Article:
Flickr may not be the third largest traffic source to Pinterest much longer, as the Yahoo-owned photo community created an option for users to block pinning.
Since Pinterest allows users to pin any image online, pinners may be committing copyright infringement, wittingly or not. In response to questions arising about Pinterest’s legality, cofounder Ben Silbermann has introduced a universal do-not-pin code so sites can opt out of being pinned against their will.
Flickr, the third largest traffic source to Pinterest, is one of the first social networks to implement the code on a large scale. The Yahoo-owned photography community has given members the option to add it to all their photos automatically.
“Flickr has implemented the tag and it appears on all non-public/non-safe pages, as well as when a member has disabled sharing of their Flickr content,” a spokesperson told VentureBeat. “This means only content that is ‘safe,’ ‘public’ and has the sharing button enabled can be pinned to Pinterest.”
VentureBeat reported that “copyrighted” photos can no longer be pinned, but the tag is not triggered by the photo’s license. A Flickr member opts out of pinning only when he or she manually negates the “Allow others to share your stuff” option on the account privacy page.
According to the Flickr Help Forums, the staff implemented the code after a user requested the feature.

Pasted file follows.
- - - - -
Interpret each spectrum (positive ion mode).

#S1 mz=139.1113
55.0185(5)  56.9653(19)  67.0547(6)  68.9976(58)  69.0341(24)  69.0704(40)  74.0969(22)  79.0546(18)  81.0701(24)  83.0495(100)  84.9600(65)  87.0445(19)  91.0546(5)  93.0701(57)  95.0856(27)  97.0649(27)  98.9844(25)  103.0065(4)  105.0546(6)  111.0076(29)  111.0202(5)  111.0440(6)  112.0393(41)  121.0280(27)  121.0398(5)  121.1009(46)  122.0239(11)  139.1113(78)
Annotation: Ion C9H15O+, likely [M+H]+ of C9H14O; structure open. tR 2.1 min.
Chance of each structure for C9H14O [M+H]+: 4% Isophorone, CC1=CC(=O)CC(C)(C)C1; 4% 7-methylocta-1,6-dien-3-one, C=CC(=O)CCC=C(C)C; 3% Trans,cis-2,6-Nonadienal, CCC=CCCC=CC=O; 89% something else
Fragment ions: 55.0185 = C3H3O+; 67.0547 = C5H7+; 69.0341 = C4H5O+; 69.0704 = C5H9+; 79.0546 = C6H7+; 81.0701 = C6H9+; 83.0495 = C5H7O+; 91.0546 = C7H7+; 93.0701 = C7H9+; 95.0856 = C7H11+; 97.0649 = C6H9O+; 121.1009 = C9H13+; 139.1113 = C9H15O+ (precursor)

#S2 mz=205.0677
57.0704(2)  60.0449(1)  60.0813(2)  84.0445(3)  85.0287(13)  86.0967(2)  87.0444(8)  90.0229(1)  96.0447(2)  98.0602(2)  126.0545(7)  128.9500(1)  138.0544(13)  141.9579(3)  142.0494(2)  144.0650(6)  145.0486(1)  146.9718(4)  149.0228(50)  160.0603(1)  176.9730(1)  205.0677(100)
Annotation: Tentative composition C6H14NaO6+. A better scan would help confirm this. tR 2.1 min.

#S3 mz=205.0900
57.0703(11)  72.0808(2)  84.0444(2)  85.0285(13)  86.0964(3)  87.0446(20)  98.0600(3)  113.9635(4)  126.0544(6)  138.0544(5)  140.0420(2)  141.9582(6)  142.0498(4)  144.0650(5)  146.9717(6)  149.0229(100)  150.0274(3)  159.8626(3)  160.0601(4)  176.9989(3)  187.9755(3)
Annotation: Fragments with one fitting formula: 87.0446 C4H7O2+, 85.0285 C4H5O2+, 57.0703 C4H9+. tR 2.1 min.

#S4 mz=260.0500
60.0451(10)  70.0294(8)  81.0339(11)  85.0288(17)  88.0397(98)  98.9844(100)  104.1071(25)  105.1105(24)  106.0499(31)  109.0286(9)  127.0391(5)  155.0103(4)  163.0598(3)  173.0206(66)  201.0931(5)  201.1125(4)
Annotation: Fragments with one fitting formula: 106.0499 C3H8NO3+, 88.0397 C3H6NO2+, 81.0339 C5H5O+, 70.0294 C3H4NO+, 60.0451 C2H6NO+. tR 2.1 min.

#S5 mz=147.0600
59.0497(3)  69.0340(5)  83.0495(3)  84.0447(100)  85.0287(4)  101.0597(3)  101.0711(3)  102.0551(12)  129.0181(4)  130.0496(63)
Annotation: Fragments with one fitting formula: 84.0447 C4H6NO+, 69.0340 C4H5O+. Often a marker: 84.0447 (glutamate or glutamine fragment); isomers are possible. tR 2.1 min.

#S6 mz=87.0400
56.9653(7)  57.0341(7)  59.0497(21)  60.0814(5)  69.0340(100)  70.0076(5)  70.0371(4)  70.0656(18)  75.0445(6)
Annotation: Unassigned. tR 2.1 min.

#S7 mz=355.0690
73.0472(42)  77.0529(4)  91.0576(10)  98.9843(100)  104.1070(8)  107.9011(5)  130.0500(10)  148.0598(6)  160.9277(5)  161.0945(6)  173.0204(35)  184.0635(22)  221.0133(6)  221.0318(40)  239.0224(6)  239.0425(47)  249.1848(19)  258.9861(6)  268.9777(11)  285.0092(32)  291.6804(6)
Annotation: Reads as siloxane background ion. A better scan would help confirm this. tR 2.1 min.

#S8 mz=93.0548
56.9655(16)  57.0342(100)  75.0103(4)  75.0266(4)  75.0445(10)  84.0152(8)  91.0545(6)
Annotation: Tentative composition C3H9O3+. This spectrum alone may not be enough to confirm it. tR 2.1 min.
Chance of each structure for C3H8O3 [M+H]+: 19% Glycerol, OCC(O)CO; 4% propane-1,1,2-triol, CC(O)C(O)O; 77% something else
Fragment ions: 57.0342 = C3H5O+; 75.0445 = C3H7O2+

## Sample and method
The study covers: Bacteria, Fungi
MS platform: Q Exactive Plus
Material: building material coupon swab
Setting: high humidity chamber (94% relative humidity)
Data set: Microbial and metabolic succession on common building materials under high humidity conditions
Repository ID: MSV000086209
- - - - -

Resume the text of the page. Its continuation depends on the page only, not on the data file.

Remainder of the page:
“[W]e liked this idea so much we went ahead and did it,” wrote Flickr staff member Stephen Woods. “The photo page now includes this tag if you have opted out of sharing.”
Here’s a screenshot of what a Pinterest user will see while attempting to pin a photo from a Flickr user who has disabled sharing:
Users are still able to pin their own protected photos—as long as they are signed into Flickr.
“[W]hen you attempt to pin your own safe photos, regardless of your sharing settings, we never pass the nopin tag, as long as they are your own photos, and you are logged into Flickr at the time,” clarified Flickr staff member Mike Deerkoski.
So far, Flickr users are satisfied with the policy.
“Thanks for paying attention to out my copyright interests,” wrote Markus Heinisch. “ I have just changed my setting ‘Allow others to share your stuff’ to ‘No.’”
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